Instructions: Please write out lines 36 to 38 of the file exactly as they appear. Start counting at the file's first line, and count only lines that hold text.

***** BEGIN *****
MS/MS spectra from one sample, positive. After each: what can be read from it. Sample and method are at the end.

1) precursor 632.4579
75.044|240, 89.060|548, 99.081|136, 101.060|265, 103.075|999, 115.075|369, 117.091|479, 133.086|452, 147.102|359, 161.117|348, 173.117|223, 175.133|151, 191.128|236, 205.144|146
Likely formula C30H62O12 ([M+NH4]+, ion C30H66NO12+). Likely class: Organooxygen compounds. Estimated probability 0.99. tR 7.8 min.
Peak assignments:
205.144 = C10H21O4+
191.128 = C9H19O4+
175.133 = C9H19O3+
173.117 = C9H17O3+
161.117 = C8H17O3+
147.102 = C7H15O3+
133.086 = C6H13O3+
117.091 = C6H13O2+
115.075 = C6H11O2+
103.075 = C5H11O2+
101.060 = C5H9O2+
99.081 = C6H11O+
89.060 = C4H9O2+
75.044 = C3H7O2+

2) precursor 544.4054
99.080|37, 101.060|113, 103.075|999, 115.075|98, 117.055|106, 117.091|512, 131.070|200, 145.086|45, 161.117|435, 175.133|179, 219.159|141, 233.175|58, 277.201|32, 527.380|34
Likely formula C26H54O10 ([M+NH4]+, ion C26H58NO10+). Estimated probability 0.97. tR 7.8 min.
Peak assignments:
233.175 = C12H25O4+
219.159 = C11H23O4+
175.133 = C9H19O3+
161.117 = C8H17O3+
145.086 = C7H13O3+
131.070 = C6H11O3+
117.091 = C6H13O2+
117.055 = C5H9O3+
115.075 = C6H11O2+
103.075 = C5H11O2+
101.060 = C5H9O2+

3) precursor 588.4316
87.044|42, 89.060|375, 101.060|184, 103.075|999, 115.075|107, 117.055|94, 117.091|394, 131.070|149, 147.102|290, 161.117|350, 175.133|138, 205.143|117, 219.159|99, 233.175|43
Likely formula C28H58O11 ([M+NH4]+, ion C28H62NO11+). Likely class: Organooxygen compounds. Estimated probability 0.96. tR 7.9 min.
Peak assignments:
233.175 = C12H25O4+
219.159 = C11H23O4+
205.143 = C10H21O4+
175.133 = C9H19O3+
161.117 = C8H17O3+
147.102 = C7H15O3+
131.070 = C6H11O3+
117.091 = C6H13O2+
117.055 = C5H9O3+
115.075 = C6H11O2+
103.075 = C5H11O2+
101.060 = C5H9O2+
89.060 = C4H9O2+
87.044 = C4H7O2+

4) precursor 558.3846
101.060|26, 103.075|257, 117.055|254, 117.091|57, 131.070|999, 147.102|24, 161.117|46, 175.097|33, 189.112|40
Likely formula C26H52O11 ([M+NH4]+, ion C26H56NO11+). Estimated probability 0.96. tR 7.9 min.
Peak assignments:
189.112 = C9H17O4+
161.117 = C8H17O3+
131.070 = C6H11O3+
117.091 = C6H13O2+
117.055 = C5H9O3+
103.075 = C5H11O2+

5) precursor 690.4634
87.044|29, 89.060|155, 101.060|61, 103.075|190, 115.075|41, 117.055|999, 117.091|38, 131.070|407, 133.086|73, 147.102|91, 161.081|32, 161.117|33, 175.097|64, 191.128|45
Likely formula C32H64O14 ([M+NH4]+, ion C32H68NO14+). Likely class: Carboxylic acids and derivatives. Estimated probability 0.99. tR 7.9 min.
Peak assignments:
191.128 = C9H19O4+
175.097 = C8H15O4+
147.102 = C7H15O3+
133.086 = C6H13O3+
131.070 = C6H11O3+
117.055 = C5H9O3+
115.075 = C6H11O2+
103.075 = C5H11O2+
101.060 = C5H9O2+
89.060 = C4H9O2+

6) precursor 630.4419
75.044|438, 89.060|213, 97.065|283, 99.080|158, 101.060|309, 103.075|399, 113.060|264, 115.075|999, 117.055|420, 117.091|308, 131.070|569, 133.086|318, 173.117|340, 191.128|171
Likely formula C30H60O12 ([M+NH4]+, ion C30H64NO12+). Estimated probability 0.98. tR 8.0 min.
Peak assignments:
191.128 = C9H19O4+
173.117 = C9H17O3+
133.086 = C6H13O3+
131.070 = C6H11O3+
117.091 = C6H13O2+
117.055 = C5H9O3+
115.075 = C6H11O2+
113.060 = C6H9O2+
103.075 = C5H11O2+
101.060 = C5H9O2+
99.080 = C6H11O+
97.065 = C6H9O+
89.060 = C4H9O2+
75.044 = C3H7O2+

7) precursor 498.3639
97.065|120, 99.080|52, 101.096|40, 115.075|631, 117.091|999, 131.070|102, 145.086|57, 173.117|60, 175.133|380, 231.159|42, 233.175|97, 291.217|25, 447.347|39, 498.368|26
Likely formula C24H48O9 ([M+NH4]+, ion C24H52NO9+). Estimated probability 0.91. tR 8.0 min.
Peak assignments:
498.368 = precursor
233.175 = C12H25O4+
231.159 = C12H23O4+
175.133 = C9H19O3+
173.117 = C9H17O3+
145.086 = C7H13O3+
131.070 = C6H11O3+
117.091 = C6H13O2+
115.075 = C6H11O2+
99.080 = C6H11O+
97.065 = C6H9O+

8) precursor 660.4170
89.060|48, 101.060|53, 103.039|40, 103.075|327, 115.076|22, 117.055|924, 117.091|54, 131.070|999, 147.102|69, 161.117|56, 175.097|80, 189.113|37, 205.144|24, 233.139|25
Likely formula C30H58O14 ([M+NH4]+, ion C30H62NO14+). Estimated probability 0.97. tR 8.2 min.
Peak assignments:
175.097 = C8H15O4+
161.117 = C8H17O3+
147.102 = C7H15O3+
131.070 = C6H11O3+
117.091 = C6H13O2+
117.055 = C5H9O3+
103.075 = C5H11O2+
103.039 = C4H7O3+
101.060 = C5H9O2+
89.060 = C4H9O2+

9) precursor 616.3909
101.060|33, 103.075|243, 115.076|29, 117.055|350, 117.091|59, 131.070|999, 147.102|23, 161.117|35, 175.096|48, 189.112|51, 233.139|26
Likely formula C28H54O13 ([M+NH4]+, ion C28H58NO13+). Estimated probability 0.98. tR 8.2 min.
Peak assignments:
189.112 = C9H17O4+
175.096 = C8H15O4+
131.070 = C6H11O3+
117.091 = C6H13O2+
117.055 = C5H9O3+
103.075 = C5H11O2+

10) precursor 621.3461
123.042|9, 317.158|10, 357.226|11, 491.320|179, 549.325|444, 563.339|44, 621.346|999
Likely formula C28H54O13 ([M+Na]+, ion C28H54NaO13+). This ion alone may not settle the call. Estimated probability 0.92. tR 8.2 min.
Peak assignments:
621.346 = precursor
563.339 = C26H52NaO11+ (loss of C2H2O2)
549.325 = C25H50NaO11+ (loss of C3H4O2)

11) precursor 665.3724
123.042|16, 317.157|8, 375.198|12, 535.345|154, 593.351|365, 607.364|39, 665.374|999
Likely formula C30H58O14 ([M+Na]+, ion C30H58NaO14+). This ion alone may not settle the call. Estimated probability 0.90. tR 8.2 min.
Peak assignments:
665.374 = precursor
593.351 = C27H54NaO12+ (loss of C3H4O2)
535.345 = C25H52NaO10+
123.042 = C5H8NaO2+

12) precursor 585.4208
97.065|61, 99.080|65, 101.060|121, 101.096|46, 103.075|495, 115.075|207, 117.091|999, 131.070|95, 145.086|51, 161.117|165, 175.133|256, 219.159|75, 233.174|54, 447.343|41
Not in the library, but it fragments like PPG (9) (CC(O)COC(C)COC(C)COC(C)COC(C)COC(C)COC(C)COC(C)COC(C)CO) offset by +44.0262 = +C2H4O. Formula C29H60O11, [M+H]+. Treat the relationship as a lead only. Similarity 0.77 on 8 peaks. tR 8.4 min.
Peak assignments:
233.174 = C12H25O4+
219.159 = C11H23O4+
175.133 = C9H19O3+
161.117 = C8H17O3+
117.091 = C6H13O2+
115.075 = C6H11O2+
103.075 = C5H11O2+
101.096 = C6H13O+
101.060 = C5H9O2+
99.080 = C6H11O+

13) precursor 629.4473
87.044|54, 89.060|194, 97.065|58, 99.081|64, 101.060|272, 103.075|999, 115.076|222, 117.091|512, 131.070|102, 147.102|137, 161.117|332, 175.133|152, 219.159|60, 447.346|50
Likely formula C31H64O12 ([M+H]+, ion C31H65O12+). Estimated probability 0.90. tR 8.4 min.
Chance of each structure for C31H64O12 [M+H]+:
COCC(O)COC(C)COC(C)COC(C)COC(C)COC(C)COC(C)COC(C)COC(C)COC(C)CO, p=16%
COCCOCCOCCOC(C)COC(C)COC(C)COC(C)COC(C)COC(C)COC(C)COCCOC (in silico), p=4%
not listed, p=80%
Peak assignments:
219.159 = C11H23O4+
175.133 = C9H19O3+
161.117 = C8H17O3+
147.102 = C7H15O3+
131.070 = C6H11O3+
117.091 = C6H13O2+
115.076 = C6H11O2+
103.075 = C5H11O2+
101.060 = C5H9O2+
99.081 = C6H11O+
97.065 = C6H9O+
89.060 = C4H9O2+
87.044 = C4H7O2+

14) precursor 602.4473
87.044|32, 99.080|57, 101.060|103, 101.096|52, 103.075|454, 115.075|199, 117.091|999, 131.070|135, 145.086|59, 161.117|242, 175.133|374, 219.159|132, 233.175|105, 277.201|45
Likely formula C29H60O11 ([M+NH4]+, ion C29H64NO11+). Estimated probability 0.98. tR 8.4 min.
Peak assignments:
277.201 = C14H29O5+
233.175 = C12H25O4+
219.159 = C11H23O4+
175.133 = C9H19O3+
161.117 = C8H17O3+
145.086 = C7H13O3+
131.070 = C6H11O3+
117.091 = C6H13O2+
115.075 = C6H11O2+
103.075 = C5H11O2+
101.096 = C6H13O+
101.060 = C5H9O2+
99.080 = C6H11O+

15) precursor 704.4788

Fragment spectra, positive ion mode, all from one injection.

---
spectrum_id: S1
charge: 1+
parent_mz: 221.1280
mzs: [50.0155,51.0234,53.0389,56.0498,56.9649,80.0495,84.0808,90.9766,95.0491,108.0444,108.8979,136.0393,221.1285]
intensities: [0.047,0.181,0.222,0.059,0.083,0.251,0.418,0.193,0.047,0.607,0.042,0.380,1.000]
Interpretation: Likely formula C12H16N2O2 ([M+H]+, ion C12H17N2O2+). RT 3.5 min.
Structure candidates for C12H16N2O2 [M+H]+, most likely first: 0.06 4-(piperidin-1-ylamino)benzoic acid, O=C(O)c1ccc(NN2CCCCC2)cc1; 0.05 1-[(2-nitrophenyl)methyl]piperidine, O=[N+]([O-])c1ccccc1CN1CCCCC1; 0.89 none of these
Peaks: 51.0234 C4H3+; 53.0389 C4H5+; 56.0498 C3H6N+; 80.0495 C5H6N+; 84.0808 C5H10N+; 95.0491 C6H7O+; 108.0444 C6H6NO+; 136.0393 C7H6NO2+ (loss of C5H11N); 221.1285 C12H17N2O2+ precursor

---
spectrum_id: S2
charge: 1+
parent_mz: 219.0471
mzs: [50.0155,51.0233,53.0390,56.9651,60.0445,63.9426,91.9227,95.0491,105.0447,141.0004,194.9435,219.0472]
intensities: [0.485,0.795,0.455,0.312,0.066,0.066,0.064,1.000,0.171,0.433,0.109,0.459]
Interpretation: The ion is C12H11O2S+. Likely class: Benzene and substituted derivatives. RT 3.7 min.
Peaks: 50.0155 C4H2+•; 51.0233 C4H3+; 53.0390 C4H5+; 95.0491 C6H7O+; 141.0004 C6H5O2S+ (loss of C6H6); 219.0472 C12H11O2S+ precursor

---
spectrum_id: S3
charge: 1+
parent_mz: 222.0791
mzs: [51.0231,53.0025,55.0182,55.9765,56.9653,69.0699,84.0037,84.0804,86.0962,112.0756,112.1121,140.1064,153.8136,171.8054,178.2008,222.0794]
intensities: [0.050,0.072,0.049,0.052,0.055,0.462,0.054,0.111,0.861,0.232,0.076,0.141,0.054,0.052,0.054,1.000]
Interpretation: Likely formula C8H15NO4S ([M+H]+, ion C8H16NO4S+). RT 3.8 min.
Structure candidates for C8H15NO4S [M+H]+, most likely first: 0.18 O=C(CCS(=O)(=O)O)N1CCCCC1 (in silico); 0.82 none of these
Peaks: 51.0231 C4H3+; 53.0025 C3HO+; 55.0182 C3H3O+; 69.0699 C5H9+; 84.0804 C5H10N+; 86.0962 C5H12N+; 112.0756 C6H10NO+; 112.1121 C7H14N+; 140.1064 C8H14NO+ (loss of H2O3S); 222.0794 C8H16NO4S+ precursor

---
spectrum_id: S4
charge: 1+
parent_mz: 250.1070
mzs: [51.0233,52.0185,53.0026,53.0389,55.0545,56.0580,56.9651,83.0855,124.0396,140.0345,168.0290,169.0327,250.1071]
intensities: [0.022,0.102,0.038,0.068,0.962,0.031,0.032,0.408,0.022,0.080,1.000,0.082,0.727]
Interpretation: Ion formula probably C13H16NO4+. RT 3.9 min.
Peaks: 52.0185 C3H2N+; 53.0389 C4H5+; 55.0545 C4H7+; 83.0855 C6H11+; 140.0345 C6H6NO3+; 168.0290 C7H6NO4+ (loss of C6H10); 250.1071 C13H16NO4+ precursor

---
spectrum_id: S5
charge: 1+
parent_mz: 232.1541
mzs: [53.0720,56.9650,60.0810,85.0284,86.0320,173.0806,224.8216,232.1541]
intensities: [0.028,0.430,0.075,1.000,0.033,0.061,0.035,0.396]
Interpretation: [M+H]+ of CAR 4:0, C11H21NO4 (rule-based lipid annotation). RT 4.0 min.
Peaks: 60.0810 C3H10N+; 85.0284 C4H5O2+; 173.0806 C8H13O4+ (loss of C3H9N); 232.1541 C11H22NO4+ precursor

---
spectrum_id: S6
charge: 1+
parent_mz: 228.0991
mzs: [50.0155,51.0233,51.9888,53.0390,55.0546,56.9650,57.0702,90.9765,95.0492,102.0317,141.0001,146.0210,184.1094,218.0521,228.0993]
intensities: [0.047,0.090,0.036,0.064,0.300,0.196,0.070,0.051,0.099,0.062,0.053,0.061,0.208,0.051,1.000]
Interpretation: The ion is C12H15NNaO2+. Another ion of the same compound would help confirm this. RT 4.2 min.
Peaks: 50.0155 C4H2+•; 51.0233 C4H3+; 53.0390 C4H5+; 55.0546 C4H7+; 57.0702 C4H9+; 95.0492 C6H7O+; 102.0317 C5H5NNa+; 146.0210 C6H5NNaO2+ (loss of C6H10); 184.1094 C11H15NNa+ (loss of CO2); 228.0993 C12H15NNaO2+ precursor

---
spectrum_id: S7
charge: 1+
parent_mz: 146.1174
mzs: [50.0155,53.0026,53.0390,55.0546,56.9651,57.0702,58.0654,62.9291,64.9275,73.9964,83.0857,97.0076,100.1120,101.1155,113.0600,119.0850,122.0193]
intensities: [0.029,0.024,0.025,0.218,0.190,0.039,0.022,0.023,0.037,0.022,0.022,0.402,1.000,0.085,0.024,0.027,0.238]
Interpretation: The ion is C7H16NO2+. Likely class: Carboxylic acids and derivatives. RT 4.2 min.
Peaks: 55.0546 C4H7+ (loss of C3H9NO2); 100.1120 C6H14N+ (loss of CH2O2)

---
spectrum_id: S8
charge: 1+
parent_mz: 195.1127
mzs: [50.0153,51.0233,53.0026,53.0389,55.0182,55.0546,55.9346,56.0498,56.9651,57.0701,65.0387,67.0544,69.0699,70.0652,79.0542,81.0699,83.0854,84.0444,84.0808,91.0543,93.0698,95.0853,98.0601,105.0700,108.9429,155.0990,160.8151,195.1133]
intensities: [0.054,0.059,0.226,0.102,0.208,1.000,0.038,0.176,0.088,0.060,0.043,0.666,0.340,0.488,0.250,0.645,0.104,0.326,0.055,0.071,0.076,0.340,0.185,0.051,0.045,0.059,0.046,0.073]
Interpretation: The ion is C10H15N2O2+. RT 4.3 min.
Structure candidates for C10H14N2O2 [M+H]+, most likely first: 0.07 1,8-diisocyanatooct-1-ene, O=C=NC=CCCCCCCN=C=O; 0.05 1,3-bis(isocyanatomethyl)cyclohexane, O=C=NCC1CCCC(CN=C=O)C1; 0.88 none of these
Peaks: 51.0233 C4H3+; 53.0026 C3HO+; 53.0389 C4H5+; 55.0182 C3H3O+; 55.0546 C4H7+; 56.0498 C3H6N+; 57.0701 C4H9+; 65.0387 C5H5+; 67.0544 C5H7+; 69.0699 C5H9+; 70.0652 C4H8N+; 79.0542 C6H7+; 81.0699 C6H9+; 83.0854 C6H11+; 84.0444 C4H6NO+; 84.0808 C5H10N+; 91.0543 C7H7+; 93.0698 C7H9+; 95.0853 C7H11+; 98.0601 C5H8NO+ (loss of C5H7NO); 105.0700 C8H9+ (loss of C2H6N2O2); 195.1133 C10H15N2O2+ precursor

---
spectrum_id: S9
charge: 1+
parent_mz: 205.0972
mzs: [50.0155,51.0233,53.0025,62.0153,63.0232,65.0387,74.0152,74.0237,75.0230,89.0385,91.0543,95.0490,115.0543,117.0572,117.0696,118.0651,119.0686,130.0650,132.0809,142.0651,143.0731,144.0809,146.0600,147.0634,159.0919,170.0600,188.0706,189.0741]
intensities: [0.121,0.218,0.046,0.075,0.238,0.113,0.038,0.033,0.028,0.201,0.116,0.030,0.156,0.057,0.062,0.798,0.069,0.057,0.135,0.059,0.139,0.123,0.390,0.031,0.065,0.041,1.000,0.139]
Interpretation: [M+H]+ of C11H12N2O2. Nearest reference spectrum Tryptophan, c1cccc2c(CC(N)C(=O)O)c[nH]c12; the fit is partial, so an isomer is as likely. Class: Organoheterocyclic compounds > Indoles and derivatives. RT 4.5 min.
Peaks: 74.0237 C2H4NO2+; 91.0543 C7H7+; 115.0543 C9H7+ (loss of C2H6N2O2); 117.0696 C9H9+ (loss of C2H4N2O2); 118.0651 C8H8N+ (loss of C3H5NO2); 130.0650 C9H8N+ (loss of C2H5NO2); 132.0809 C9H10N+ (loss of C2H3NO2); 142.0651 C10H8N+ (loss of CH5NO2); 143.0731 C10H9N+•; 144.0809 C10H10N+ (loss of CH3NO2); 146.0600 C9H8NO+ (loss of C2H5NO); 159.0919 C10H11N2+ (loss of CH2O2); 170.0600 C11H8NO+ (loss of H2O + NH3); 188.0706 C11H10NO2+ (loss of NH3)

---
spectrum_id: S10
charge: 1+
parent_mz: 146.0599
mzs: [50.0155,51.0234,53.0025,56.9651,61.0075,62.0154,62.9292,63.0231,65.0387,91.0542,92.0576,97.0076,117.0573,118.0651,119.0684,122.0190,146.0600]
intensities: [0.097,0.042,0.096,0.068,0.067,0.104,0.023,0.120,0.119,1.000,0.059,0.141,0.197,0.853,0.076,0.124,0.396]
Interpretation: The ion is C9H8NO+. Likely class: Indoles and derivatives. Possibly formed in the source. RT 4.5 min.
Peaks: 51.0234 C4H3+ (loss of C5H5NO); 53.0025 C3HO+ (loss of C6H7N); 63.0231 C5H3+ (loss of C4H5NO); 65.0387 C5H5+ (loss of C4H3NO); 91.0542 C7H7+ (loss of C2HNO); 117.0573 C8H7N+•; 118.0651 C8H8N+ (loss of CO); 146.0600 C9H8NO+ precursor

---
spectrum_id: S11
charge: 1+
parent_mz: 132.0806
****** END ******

87.044|42, 89.060|375, 101.060|184, 103.075|999, 115.075|107, 117.055|94, 117.091|394, 131.070|149, 147.102|290, 161.117|350, 175.133|138, 205.143|117, 219.159|99, 233.175|43
Likely formula C28H58O11 ([M+NH4]+, ion C28H62NO11+). Likely class: Organooxygen compounds. Estimated probability 0.96. tR 7.9 min.
Peak assignments: